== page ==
Heat Pumps (reverse cycle air conditioning)


A heat pump is an Air Conditioning system which can also provide very efficient heating. It takes less energy to relocate heat than it does to create it. Just as a refrigeration system removes and relocates heat from a cooler or freezer, so too does a heat pump remove heat from cold outdoor air and relocate it to within a building. A 4 way reversing valve is used to swap the functions of the evaporator and condenser in order to change from cooling to heating mode. To avoid confusion it is common practice to call heat pump coils the "indoor" and "outdoor" coil. The diagram below shows a heat pump piping layout. Click back and forth between Buttons 2 and 3 and note how the discharge from the compressor is diverted to different coils in each mode. You can also view the 2 modes showing the refrigerant states with Buttons 4 and 5.
Pipe layout






4 Way Reversing Valve
Here is another view of how the 4 Way Reversing Valve diverts flow; the single pipe of the valve is always the discharge from the compressor. The discharge is diverted to the condenser, the middle pipe is always suction going to the compressor, and the fourth pipe is always from the evaporator. The switching function is accomplished by the sliding back and forth of an internal barrel, or slide, which has diverting passages. The systems own high side pressure is used to ram the barrel to the desired end by a pilot duty solenoid valve. On the diagram below, click back and forth between Buttons 3 and 4 to see the barrel slide to opposite ends. Then try Buttons 5 and 6 to see the refrigerant flow being diverted.

4 Way Valve:
Barrel Left:
Barrel Right:
Left Flow:
Right Flow:
Liquid Line Check Valves & Bi-Flo Driers
The Liquid line always carries liquid but the direction of flow reverses in each mode. Each coil has it's own metering device with a check valve piped in parallel. When refrigerant flow meets a check valve in the blocked direction it has no choice but to divert through the TXV. When refrigerant flow meets a check valve in the allowed direction it will take the route of least resistance and go through the check valve and ignore the TXV. There are TXVs that have this check valve function built right into the valve itself. The Bi-Flow filter/drier works in a similar manner. Inside a bi-flo drier there are check valves which ensure that refrigerant flow goes through the drier core in the same direction regardless of the liquid line flow direction. The drier core must experience flow in one direction only. Otherwise, if counter-flow was allowed debris that had been filtered out would unload and re-enter the system.
The accumulator attempts to protect the compressor from liquid refrigerant in the suction line. This is accomplished by use of an inverted trap. However at the same time it can trap oil entrained in the refrigerant. This could eventually hold back the entire oil charge which would cause compressor failure. To overcome this problem a small orifice is located on the underside of the inverted trap. A Venturi Effect occurs and any trapped oil is sucked through the orifice and carried away by the suction vapours to be returned to the compressor sump where it belongs.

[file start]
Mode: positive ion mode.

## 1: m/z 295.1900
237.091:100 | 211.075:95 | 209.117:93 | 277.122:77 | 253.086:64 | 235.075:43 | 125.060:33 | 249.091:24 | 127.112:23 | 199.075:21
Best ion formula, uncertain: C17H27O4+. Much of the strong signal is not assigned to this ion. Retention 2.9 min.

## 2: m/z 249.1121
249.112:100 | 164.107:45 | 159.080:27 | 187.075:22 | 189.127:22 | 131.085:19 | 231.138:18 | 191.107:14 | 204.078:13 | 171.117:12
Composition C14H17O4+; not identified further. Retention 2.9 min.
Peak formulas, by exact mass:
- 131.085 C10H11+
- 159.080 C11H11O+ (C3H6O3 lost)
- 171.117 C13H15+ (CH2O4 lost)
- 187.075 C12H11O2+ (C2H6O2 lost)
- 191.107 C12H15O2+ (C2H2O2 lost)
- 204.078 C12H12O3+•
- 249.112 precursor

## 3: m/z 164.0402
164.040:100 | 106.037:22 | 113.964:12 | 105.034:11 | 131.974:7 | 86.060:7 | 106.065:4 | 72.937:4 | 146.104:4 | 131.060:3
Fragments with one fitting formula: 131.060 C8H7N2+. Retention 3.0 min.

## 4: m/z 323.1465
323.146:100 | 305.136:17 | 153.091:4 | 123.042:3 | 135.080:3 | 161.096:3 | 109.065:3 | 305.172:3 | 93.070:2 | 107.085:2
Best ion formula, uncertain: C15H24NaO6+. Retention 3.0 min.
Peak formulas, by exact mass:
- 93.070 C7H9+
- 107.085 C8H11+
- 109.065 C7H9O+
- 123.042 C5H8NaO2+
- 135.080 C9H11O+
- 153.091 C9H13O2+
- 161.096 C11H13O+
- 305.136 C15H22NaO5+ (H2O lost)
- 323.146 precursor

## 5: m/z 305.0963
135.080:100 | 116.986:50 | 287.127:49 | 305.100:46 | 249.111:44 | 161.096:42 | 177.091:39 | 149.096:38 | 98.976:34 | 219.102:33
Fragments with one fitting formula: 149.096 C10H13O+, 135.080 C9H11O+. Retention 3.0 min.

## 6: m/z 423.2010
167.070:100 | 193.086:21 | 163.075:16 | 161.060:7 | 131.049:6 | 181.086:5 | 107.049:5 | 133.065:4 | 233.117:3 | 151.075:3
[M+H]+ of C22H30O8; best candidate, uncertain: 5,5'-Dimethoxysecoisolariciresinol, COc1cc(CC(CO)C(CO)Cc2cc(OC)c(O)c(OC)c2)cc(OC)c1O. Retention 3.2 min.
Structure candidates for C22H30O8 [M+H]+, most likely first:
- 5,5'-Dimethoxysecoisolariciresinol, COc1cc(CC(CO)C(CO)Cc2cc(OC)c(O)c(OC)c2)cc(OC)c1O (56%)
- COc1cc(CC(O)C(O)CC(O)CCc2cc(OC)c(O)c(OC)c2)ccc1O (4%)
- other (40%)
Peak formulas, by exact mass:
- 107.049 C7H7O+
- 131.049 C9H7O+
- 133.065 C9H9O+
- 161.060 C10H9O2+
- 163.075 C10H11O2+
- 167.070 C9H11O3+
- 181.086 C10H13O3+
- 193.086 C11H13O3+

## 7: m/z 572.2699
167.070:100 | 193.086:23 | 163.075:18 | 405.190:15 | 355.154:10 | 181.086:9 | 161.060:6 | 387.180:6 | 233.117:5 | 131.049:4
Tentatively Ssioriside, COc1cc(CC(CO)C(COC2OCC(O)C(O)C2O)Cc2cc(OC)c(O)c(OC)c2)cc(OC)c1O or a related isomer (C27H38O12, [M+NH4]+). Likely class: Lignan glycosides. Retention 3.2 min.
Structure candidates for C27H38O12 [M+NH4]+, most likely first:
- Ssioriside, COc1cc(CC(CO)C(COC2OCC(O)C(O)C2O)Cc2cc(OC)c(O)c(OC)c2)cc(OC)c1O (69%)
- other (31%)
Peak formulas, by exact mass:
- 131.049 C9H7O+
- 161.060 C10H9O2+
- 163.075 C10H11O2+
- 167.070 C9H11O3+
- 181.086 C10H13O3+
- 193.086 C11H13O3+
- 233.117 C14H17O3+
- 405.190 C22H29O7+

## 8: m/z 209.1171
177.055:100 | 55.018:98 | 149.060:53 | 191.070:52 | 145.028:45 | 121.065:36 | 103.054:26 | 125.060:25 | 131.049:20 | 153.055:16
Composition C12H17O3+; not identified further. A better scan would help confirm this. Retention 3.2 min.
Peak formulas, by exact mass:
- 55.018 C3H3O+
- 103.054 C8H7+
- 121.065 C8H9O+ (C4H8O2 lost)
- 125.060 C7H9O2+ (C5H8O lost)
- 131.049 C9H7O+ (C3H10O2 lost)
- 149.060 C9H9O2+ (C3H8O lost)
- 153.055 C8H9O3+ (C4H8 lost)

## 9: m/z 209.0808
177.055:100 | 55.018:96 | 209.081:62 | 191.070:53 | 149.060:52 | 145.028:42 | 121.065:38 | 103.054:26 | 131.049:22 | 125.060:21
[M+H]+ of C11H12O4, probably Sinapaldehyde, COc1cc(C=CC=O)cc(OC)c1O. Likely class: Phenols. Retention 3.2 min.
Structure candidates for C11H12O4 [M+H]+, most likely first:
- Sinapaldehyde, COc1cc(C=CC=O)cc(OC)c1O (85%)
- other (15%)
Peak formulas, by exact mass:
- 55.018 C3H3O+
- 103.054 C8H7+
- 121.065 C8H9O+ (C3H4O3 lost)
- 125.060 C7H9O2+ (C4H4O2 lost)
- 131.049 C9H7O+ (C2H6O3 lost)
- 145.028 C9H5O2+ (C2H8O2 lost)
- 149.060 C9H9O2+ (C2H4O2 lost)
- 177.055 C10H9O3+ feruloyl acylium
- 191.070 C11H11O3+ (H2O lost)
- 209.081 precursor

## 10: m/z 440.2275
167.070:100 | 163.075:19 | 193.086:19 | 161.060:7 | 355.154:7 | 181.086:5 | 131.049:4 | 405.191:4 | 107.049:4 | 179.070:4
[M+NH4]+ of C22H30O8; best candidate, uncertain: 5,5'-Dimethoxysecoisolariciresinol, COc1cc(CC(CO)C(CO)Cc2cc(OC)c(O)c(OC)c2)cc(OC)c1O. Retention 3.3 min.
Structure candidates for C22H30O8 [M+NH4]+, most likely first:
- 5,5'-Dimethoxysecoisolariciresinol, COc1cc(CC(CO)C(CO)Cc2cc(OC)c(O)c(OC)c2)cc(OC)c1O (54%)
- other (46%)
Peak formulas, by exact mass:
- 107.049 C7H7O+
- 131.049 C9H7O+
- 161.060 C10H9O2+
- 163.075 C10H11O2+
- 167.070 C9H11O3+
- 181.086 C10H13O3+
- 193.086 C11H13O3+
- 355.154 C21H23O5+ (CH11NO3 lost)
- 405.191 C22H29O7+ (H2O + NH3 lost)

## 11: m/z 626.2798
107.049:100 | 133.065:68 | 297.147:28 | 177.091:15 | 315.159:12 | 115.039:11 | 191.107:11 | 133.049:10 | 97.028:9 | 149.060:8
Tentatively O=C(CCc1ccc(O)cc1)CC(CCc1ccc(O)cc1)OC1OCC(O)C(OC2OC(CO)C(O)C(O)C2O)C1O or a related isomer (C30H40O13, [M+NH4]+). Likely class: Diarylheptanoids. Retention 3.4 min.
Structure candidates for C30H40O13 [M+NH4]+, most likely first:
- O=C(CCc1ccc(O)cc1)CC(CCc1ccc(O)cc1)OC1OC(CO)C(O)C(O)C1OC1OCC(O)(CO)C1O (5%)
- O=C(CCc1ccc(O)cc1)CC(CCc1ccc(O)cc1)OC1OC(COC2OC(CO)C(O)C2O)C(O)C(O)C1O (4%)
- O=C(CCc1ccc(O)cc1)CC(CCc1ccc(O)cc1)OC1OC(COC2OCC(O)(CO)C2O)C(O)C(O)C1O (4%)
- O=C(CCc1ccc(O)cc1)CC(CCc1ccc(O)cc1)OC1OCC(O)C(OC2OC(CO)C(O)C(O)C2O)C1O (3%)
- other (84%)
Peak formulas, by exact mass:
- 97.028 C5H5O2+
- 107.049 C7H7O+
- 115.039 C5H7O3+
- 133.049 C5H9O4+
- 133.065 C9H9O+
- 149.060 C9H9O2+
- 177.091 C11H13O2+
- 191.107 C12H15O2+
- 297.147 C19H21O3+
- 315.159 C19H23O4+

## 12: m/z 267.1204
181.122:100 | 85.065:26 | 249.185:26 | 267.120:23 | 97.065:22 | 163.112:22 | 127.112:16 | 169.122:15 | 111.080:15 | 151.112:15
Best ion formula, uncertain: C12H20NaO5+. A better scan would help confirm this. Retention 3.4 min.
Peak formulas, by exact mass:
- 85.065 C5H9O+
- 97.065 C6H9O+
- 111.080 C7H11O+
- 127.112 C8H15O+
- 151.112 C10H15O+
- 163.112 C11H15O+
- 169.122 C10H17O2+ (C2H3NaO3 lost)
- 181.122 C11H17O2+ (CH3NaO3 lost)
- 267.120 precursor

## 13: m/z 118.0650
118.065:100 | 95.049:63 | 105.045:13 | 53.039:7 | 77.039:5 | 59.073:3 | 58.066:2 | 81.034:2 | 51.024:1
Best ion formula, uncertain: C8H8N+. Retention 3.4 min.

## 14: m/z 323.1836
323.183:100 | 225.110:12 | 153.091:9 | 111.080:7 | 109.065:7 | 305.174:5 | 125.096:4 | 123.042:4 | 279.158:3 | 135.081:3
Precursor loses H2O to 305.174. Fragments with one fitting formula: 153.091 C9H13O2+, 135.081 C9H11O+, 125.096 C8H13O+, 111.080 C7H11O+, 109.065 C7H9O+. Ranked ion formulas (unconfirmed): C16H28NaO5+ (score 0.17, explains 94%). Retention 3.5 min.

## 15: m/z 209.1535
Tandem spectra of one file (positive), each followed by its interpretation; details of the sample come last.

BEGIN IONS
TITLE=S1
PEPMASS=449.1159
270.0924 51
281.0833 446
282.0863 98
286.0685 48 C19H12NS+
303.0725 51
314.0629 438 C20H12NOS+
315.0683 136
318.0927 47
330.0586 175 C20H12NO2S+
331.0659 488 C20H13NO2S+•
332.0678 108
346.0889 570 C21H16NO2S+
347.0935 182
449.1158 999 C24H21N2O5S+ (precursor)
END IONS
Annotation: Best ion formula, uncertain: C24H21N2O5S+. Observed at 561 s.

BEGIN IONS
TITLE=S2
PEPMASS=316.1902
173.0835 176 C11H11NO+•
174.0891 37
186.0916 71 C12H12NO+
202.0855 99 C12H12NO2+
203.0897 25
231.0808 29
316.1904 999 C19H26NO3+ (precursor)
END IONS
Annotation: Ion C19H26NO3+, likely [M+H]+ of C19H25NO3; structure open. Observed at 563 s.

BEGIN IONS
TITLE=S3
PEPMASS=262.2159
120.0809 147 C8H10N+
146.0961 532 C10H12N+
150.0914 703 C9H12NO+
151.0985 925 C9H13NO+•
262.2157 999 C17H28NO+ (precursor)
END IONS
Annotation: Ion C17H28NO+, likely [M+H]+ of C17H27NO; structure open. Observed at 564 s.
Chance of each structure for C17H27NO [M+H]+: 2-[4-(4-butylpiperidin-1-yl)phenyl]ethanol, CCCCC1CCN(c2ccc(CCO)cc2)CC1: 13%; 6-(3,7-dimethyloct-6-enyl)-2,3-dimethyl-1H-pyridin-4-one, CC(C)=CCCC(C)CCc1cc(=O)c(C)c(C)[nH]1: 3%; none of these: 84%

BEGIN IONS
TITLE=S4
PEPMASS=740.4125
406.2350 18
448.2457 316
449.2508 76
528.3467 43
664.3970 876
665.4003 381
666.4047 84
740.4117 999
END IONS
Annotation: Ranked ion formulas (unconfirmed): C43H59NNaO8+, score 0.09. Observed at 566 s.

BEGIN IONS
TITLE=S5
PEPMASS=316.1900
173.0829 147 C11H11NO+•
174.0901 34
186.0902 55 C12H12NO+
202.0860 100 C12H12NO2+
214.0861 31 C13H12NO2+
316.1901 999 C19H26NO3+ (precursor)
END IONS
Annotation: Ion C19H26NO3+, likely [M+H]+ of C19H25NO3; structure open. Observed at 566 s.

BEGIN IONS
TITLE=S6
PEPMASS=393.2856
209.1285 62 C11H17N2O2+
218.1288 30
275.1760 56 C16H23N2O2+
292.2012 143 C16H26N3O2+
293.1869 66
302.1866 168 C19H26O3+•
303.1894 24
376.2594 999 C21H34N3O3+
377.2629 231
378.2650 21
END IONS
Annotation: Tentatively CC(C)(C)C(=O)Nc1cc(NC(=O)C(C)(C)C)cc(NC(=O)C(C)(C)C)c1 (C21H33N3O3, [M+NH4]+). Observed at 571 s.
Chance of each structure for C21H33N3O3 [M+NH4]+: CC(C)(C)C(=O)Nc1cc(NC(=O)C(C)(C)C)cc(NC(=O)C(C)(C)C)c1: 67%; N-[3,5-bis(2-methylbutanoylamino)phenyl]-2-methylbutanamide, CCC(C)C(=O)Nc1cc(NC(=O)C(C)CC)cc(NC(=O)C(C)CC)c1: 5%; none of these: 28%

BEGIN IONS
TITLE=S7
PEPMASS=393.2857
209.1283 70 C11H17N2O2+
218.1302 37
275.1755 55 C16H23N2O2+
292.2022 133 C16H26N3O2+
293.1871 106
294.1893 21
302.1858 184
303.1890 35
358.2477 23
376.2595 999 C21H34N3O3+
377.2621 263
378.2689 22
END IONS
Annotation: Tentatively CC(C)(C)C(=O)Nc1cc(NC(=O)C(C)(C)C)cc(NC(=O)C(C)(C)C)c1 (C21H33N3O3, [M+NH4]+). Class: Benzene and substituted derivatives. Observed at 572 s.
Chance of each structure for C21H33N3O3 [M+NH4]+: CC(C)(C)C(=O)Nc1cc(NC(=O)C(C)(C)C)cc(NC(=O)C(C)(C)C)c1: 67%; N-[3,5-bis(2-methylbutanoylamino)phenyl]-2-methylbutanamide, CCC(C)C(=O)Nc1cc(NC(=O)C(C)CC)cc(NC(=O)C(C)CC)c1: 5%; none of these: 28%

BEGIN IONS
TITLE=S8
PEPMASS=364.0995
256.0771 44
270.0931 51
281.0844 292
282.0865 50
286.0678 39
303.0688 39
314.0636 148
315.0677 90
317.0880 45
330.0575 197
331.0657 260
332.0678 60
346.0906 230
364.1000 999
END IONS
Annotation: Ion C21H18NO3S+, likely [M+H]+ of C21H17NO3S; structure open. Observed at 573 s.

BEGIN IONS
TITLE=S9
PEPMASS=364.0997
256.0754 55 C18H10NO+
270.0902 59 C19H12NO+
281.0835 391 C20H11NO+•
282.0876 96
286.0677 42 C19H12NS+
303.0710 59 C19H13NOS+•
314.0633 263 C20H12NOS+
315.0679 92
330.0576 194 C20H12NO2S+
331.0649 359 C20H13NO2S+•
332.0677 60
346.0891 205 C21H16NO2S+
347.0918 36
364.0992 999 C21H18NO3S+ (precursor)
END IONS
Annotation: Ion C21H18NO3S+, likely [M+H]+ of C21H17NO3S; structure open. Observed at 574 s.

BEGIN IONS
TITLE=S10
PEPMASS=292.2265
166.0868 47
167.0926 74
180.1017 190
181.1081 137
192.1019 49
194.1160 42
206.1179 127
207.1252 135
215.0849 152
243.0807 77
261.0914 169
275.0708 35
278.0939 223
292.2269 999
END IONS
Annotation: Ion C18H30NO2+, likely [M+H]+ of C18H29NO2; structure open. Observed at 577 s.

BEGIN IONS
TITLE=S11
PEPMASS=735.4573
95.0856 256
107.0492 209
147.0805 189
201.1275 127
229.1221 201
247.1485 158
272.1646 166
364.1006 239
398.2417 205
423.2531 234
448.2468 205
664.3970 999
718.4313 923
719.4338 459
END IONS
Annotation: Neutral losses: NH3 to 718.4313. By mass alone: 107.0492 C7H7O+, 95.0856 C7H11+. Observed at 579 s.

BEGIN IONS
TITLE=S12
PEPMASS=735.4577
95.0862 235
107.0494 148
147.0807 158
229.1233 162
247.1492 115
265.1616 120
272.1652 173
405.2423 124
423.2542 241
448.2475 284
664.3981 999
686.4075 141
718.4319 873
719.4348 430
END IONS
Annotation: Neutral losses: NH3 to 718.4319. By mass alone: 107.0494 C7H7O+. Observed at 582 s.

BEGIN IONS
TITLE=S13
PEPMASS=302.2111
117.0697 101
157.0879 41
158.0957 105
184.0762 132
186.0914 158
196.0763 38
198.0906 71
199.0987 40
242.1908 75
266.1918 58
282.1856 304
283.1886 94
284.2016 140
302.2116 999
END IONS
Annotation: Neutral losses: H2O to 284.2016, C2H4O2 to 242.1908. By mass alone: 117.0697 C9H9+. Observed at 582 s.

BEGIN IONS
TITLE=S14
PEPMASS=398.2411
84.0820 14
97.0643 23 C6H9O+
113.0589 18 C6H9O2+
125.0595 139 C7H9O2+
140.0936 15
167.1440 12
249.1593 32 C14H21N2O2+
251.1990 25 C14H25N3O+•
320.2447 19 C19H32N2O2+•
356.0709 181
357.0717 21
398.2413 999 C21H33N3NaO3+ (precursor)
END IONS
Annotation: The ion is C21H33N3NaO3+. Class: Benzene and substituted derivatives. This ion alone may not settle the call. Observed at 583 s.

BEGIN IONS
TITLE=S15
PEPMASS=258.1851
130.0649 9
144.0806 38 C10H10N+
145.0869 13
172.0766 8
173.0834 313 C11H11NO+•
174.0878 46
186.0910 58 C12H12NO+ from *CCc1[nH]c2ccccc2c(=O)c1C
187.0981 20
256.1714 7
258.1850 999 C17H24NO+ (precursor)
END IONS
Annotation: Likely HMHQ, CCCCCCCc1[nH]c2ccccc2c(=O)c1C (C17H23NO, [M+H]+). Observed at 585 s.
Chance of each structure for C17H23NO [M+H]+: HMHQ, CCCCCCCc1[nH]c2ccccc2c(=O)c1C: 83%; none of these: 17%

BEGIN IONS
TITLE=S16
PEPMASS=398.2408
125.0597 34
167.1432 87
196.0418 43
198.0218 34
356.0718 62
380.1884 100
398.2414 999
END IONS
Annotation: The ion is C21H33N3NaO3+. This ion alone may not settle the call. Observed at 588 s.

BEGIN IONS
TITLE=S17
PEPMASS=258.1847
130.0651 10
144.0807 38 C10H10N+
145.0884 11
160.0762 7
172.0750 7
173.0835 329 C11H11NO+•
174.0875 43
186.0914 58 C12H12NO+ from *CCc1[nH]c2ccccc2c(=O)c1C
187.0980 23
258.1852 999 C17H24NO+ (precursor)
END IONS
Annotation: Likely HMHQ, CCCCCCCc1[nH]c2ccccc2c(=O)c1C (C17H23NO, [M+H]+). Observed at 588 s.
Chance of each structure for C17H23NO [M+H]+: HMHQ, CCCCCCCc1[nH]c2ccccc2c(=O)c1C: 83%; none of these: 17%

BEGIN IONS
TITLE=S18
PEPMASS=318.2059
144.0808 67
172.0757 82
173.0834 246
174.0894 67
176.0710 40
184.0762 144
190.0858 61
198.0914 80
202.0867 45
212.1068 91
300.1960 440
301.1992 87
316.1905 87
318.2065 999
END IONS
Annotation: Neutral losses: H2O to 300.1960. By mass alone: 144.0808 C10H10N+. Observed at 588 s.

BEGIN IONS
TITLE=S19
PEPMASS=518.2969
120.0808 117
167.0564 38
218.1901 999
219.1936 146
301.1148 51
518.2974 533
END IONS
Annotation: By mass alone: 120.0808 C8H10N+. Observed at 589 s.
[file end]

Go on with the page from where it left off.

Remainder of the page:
The outdoor coil of a heat pump can ice up just like a freezer evaporator. The tendency to ice up increases with humidity and low ambient temperatures. There is fortunately a convenient method of defrosting the outdoor coil. That is to make the system run in the cooling mode. The outdoor coil becomes the condenser and the ice can be melted away. To keep the heat where it is wanted the outdoor fan motor is temporarily shut off. All this happens automatically and is controlled by a solid state defrost control board. Every so often it will check the temperatures of some thermisters (temperature sensitive resisters) and if a defrost is needed it will activate the defrost mode. Otherwise it will wait for the next trial for defrost. As the system progresses in a defrost it will get to the point where clouds of steam will billow out of the unit. New heat pump owners should be advised to expect this. Otherwise nuisance calls may be placed by the unknowing customer. They have even been known to call the fire department thinking the unit is on fire.

In the piping diagram above, place the unit in the defrost mode (Button 2). Note that the outdoor coil has hot gas entering it which is going to condense into a liquid as it melts the ice build up. There is no danger to the compressor because this liquid must travel through a TXV and evaporator before getting back to the compressor. However simulate the end of a defrost by putting the system back into heating mode. (Button 3). Note that the compressor is now directly sucking the contents from the outdoor coil (liquid) without the benefit of any TXV or evaporator to protect it. You have just seen the need for the accumulator in heat pump systems with reciprocating compresors. There is a trend to use scroll compressors in heat pumps. The manufacturers are omitting accumulators in those units because of the scrolls ability to tolerate some liquid content in the returning suction vapours.

The defrost system should get rid of all of the ice everytime it defrosts. If a predetermined amount of time expires the defrost will be terminated irregardless but there should be so little ice left that a successful and complete defrost should be easy to achieve on the subsequent defrost. Normally a complete defrost is accomplished every time. If there is a system or defrost fault ice may continue to grow out of control.